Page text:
Aging: Not A Code Word for Decay

I wonder if other people get as tired as I do reading articles and hearing discussions about all the negatives of aging? And though we joke sometimes about being “geezers” or “over the hill,” I still hate being arbitrarily lumped into a group and labeled simply by the number of years passed since I was born. Sure my body fails me sometimes. I’m not as physically able to go-go-go as I once was. But mentally, I feel better than ever, even if I do have to stop and think for a second what day it is, or can’t think of a word or a name, face, etc., that’s “right on the tip of my tongue” but just won’t come to mind.

And I’m proud to say that I see wonderful examples all around me wherever I go when I look beyond the wrinkles and sagging chins and graying or white hair. Today at my silver sneakers exercise class at the gym. It was cold outside, and still the 84-year-old next to me was there, unwilling to stagnate, still moving. Just yesterday she had gone, by herself, to see “The Kite Runner.” She had read and loved the book, and thought the movie was excellent as well.

Just a couple of days ago, in fact, Hubby and I were privy to another marvelous example of an aging man who, while showing the typical outward signs of growing old, in other respects could more than match any 35 year olds we’ve known, and then some. He had a quality that many young people lack. Maybe it’s the years of experience that have given him that edge. He’s a dentist who still practices an old-fashioned style of dental practice, and his caring shows in lots of little ways.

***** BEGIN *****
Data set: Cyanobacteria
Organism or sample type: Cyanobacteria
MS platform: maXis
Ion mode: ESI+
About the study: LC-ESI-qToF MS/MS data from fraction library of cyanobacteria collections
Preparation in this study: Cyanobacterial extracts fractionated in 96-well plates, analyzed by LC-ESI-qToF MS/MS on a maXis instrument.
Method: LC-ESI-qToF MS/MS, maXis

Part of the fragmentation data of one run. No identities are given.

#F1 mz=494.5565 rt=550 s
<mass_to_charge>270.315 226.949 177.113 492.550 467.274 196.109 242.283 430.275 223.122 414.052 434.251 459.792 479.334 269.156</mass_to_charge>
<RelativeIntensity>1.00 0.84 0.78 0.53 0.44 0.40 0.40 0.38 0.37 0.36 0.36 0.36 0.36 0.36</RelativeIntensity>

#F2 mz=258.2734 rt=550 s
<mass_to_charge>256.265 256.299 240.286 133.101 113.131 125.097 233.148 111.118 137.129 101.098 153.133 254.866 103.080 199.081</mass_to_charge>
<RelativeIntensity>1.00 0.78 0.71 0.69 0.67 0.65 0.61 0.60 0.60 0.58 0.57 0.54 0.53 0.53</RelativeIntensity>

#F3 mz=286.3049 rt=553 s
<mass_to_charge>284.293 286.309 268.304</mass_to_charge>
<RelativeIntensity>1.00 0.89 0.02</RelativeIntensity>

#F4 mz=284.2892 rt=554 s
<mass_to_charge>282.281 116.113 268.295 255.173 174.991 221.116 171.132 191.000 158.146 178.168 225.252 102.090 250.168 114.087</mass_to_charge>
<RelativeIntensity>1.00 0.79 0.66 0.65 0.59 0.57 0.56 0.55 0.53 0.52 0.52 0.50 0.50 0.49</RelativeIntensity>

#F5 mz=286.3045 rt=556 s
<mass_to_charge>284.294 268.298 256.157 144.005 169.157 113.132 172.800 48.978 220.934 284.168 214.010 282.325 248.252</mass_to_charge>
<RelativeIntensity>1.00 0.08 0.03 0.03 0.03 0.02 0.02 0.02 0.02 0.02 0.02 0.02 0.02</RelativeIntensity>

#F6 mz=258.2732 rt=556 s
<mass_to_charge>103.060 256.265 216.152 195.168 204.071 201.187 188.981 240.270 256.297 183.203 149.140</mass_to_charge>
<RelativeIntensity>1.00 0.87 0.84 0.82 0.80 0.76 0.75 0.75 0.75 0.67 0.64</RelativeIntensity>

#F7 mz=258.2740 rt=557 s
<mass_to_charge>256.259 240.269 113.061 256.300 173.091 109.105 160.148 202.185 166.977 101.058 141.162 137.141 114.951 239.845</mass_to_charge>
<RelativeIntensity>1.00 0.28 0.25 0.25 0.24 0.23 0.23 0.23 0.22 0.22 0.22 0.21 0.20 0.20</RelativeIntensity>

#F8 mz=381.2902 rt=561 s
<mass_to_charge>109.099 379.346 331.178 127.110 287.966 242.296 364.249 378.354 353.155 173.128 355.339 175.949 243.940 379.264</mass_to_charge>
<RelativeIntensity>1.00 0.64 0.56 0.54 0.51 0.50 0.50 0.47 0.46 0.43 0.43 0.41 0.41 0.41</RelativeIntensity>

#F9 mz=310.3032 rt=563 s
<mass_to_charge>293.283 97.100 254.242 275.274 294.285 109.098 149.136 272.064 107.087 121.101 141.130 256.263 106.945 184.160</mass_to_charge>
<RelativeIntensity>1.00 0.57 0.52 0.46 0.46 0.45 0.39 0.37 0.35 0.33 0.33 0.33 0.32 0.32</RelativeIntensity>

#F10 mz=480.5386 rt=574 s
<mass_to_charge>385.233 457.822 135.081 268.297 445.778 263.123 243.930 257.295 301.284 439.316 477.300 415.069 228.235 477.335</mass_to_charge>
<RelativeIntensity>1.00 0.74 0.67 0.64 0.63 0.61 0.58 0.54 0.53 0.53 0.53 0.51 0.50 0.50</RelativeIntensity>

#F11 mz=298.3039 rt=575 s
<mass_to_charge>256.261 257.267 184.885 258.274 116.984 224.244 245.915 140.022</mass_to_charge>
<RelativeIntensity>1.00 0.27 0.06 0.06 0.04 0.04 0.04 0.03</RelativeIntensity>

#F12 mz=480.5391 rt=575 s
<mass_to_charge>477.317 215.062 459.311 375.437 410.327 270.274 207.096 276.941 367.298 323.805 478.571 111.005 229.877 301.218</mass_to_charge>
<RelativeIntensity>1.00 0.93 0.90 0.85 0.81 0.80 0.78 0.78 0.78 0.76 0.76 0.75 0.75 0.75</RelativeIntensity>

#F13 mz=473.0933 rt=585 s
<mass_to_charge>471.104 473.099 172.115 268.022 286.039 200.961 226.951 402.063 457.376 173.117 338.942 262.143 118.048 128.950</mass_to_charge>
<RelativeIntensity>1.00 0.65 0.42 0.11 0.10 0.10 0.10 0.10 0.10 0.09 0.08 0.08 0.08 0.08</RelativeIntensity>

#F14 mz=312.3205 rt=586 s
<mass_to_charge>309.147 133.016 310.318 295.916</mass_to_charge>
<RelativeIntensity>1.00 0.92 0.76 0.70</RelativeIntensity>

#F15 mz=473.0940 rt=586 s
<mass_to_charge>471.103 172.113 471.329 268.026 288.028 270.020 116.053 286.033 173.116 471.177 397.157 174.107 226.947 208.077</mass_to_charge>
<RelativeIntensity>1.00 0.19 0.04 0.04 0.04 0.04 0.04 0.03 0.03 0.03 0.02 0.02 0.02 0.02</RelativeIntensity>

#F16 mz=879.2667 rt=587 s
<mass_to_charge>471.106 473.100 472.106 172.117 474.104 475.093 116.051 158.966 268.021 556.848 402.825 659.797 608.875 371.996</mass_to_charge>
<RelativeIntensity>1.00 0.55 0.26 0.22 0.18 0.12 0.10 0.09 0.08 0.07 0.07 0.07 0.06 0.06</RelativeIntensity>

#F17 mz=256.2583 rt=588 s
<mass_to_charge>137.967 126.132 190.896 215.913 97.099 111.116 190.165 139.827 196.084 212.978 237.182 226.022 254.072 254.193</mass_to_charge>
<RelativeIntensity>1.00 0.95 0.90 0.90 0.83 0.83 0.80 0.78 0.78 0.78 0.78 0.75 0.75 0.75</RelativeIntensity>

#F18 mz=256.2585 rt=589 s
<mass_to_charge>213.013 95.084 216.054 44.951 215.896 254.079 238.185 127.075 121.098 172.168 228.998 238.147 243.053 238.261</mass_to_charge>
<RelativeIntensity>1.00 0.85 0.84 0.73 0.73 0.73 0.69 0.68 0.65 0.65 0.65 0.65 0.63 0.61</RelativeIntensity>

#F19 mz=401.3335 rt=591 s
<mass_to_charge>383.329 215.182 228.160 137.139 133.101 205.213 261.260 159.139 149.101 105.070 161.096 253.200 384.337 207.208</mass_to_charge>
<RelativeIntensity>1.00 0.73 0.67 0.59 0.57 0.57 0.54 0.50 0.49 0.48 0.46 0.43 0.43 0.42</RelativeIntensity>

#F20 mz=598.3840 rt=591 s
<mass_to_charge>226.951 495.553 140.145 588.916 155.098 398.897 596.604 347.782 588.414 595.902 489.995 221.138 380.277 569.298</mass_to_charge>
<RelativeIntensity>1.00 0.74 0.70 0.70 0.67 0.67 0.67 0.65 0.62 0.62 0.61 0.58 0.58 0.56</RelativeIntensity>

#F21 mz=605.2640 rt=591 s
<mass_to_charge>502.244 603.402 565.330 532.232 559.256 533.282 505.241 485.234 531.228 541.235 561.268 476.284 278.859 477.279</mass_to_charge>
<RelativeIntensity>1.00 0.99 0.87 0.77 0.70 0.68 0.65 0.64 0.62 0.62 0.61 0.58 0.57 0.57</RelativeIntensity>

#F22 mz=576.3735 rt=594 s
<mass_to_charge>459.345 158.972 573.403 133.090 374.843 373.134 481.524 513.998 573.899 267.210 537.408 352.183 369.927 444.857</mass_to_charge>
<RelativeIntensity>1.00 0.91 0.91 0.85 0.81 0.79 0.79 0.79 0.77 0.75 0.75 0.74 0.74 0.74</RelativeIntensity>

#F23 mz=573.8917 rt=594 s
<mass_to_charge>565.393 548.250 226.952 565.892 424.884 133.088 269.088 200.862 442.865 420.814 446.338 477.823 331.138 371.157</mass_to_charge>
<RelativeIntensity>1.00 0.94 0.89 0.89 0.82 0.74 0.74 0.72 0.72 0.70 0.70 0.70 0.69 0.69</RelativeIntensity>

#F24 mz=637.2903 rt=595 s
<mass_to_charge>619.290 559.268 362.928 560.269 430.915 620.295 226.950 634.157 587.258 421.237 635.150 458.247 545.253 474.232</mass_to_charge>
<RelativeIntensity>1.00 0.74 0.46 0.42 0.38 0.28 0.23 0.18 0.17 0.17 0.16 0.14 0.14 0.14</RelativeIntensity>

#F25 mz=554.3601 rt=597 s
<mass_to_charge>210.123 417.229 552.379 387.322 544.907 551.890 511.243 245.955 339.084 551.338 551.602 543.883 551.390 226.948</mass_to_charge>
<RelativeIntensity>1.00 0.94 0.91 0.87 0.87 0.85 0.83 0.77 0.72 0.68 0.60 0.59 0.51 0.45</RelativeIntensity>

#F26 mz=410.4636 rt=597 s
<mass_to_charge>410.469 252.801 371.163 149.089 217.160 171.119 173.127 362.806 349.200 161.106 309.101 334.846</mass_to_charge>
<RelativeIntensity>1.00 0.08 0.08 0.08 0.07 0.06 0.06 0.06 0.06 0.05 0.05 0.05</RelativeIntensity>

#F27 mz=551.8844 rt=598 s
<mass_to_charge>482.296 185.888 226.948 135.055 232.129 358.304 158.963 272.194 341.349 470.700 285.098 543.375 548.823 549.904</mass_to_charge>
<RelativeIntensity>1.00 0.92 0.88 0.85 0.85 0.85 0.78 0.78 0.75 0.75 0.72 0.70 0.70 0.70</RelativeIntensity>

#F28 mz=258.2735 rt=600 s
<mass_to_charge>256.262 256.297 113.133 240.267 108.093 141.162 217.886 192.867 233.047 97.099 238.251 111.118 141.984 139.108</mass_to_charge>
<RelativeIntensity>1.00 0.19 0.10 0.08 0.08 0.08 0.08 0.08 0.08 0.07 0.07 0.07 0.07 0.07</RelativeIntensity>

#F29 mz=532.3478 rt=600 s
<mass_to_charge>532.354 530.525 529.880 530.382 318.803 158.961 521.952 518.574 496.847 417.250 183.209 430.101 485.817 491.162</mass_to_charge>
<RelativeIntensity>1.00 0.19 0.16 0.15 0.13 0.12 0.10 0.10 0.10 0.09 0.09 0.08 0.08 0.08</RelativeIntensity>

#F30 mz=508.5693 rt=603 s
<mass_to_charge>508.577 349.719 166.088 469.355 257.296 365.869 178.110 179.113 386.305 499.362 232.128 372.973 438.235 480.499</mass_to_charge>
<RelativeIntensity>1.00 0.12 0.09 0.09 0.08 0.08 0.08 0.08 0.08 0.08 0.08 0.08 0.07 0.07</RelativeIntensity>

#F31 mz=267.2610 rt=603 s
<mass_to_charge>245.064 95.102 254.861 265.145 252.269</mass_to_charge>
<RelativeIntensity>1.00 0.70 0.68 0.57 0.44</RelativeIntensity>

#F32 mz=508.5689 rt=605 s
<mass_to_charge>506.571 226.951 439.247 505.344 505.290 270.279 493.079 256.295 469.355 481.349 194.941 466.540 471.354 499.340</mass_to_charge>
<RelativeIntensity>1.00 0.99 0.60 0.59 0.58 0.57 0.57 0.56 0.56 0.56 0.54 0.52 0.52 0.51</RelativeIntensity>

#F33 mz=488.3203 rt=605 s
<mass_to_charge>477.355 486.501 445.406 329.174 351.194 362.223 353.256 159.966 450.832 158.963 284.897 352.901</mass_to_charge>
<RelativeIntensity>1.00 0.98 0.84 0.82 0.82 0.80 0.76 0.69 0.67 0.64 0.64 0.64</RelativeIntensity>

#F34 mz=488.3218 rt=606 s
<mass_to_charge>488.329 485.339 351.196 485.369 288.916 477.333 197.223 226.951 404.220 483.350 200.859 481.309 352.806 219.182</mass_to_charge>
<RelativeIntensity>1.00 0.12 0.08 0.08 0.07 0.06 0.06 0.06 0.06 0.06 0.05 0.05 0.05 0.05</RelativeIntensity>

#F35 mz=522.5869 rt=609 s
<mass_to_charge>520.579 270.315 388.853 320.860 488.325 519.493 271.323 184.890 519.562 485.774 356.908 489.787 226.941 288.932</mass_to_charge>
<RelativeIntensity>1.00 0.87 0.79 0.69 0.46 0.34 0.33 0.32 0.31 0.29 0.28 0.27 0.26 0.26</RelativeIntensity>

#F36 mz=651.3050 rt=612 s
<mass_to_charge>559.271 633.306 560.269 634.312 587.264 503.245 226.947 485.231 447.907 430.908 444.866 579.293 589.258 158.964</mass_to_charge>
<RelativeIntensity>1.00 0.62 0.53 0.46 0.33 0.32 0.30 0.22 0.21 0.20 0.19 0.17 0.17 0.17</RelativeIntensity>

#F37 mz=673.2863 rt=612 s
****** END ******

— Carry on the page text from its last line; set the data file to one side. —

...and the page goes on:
It was our second, but long-overdue, visit to this particular dentist to have our teeth cleaned and checked. We don’t know how old he is, but we’re pretty sure he’s somewhere in his seventies. He walks with arm-braced-walking sticks from his office to the dental chair where his patients wait, and he has to lean or sit on a tall stool while he works. 

On our first visit more than a year ago, I wasn’t sure we’d made a wise choice. I remember looking around the old-fashioned, wall-papered waiting room that looked more like Grandma’s parlor, and I worried slightly if this dental practice might be a little too old-fashioned, meaning outdated. I needn’t have, because I soon learned that here was an honest to goodness old-fashioned dentist, who was in dental practice long after a normal retirement age because it was what he does well, not because he was out to make as much money as possible.

So what does old-fashioned care mean? Well, he took extra special care and time to get x-rays in my gag-easy mouth, reassuring me all the time that everything was fine and we’d get those x-rays, we sure would. He wasn’t in a hurry. Then he set about cleaning and examining, meticulously tapping and scraping, and reminding me that I should get in the habit of doing a breast self-examination around the same time of each month (I remember learning that his wife died of breast cancer a few years back, so he’s very conscientious about reminding all his female patients to self-exam now.)

When he was nearly finished, he massaged the sides of my neck and jaw checking for swelling, then he looked for any lacerations or signs of tumors under and around the tongue and in the esophagus and throat. He guessed from the size of my mouth and throat opening that I was most likely a snorer, and we briefly discussed remedies for that. Not one time did he mention tooth bleaching or cosmetic procedures of any kind. When his turn came, Hubby got the same thorough attention.